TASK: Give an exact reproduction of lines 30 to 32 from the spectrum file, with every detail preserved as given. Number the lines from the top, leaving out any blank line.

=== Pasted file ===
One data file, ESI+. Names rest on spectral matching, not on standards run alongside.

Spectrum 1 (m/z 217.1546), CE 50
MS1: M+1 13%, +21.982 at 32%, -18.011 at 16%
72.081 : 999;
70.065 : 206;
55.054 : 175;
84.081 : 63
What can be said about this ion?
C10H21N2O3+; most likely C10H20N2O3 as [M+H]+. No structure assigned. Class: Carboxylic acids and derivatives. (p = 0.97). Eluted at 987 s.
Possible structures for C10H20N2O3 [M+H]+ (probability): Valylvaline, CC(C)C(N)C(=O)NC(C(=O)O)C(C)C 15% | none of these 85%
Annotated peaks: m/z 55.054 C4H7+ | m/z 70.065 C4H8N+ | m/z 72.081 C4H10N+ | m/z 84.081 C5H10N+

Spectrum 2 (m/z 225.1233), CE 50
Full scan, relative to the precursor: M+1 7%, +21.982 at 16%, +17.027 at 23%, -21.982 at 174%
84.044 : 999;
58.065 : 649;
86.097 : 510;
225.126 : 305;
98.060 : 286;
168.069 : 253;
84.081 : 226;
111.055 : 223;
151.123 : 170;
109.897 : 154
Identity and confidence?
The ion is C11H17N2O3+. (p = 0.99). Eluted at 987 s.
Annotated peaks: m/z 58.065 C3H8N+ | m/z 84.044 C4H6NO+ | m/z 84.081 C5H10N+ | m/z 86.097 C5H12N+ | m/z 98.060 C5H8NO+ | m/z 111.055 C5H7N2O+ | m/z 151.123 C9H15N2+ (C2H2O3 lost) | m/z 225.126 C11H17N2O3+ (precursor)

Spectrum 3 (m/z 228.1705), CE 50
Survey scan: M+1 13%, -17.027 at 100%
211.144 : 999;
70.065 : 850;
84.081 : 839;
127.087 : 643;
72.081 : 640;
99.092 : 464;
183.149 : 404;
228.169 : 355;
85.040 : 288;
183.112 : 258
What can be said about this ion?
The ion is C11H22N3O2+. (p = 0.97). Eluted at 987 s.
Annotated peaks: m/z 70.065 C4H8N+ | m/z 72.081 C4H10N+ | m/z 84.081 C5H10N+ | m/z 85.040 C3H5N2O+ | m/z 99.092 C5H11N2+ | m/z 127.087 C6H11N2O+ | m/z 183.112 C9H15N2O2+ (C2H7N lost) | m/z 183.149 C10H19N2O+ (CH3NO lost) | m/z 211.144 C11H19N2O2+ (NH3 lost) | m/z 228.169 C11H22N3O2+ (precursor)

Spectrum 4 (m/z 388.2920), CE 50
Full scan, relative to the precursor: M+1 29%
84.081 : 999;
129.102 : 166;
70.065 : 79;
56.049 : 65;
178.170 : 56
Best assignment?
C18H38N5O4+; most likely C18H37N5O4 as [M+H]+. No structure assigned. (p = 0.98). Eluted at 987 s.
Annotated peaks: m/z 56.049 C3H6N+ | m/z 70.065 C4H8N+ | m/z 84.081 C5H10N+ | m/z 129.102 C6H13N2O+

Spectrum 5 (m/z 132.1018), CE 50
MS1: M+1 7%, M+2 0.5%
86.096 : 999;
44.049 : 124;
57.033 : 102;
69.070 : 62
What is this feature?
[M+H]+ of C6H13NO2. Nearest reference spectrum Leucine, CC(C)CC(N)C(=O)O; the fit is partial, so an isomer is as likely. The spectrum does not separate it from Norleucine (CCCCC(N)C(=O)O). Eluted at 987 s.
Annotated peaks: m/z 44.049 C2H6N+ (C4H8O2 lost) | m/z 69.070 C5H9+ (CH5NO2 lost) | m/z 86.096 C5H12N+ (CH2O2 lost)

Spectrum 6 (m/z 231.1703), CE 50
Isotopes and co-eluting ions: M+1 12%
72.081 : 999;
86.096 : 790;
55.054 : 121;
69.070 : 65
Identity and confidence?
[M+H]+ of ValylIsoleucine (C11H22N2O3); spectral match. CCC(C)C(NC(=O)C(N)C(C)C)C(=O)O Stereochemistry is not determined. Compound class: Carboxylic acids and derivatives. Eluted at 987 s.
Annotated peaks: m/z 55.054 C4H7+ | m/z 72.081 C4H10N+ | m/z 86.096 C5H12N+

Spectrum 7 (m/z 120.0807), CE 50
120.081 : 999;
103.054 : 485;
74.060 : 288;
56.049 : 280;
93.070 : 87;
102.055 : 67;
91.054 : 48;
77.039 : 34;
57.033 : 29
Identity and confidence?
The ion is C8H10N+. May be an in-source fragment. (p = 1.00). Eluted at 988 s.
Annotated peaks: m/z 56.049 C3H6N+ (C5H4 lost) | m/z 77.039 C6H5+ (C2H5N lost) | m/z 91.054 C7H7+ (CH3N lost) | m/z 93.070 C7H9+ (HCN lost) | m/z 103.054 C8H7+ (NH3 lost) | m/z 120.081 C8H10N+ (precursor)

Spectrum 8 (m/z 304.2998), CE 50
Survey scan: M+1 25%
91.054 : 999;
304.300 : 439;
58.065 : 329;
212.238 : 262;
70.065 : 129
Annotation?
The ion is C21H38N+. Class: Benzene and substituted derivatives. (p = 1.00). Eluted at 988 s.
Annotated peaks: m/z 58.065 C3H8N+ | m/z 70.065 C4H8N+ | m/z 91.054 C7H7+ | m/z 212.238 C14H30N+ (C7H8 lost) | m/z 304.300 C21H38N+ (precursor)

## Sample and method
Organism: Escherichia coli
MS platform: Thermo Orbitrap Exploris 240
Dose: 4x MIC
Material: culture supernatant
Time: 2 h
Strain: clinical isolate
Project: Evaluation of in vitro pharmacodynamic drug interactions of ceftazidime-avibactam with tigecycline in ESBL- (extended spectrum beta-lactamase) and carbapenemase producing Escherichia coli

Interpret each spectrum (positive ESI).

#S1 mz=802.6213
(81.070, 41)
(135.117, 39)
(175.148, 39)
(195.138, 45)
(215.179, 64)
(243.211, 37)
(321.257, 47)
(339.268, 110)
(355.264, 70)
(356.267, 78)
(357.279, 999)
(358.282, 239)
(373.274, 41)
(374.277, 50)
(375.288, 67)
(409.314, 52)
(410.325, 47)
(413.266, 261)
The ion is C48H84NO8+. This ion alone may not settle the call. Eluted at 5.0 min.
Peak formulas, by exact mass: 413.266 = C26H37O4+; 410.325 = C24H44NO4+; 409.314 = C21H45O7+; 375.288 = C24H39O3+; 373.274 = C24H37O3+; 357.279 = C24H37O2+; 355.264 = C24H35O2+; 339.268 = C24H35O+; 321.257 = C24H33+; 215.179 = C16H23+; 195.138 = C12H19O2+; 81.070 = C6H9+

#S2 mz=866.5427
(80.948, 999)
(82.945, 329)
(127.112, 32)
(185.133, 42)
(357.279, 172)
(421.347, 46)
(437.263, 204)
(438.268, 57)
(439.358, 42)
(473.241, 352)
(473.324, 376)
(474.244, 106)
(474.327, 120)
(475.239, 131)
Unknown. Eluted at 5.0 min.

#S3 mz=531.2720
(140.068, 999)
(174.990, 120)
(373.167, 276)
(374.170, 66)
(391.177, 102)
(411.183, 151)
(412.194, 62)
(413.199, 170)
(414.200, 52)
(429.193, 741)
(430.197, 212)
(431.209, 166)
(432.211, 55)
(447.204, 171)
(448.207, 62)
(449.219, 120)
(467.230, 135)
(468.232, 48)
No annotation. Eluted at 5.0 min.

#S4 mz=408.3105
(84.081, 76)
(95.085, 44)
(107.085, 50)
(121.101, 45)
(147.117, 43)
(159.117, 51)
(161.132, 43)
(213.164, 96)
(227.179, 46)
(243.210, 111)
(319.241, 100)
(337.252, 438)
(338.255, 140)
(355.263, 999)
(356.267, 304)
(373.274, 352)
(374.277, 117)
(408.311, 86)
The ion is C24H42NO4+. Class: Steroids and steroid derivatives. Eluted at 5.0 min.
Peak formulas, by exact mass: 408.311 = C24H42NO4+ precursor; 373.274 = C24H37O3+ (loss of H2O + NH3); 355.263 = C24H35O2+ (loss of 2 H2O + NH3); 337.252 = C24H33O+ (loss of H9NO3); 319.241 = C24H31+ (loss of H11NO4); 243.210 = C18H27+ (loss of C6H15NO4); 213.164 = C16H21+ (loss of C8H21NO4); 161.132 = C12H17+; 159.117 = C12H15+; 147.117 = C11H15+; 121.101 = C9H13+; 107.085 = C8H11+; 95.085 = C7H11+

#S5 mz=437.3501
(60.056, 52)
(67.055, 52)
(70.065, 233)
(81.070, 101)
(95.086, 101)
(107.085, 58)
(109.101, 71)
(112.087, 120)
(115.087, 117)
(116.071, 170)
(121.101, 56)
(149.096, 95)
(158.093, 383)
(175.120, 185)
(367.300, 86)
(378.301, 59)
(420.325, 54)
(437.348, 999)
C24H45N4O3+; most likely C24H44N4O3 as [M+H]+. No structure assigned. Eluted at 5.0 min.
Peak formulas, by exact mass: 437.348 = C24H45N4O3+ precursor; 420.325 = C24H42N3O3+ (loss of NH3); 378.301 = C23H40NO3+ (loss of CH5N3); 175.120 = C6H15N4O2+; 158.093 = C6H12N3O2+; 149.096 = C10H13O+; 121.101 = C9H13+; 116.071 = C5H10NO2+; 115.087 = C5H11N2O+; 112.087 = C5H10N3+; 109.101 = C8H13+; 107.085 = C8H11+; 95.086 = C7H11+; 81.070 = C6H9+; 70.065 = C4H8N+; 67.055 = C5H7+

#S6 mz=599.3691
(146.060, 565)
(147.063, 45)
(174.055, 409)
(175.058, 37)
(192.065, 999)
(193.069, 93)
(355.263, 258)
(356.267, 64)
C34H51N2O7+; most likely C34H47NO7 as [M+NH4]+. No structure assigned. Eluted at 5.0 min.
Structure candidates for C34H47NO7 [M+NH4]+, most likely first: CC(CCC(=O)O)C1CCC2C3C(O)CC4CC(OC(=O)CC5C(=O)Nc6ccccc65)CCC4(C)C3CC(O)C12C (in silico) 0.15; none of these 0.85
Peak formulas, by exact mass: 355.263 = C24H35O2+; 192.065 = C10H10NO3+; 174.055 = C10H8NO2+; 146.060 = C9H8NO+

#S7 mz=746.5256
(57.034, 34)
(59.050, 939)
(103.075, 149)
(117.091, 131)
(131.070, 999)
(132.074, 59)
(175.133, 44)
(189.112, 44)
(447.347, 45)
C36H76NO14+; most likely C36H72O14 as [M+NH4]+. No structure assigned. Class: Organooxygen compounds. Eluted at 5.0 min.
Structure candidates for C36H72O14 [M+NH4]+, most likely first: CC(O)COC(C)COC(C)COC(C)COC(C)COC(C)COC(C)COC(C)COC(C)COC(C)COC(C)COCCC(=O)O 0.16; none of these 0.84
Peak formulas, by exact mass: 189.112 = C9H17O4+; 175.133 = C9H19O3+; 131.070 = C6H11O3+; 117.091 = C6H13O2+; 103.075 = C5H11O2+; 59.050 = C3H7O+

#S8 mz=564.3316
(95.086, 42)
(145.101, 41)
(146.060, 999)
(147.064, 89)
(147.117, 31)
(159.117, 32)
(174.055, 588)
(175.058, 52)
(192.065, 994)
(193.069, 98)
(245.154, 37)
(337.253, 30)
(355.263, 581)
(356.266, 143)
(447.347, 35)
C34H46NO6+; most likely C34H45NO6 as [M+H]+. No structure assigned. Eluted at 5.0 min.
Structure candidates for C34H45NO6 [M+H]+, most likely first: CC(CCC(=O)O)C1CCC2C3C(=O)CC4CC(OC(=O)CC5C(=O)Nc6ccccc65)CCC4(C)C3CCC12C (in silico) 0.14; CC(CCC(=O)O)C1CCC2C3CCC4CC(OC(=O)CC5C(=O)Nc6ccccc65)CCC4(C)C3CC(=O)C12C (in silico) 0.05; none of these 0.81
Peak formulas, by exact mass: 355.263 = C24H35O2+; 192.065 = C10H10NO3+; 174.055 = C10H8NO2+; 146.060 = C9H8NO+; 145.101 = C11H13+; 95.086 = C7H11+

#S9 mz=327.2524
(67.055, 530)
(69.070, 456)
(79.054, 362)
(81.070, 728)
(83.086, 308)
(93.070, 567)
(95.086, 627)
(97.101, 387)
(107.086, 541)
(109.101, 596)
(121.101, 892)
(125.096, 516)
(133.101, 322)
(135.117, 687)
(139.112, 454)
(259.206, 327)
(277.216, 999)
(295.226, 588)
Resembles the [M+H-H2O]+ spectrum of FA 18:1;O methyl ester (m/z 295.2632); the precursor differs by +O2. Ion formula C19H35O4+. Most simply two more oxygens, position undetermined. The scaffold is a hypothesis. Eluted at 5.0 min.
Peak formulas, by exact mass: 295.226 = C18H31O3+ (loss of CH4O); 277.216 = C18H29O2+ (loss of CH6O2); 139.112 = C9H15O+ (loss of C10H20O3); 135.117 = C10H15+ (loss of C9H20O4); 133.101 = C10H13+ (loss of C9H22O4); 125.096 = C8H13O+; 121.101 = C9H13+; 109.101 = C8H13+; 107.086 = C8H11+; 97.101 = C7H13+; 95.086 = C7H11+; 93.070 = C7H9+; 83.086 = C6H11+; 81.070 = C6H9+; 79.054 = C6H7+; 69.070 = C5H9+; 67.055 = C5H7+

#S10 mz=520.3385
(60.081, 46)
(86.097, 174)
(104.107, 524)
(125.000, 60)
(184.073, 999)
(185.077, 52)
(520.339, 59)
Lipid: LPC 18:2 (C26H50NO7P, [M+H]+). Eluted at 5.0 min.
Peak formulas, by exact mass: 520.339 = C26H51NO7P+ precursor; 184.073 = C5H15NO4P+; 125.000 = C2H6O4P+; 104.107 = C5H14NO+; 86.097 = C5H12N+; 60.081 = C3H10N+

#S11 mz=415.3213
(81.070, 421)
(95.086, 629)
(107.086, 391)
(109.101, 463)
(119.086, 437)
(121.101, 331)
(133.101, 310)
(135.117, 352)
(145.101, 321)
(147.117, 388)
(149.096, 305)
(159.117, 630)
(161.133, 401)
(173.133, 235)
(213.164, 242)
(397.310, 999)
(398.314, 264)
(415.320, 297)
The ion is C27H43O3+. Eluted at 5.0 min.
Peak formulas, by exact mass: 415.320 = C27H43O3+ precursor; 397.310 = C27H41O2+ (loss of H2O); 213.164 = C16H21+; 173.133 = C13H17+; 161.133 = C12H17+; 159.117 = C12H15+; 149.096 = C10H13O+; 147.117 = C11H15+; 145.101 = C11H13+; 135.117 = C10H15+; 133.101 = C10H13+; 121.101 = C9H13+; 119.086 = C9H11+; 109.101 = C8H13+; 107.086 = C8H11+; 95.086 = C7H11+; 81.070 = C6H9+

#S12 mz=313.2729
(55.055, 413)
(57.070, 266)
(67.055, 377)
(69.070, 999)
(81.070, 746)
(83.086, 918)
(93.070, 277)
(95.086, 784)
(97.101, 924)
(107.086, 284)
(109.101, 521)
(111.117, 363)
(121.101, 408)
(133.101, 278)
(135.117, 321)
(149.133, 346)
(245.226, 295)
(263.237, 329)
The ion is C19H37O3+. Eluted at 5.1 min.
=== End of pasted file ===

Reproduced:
70.065 : 850;
84.081 : 839;
127.087 : 643;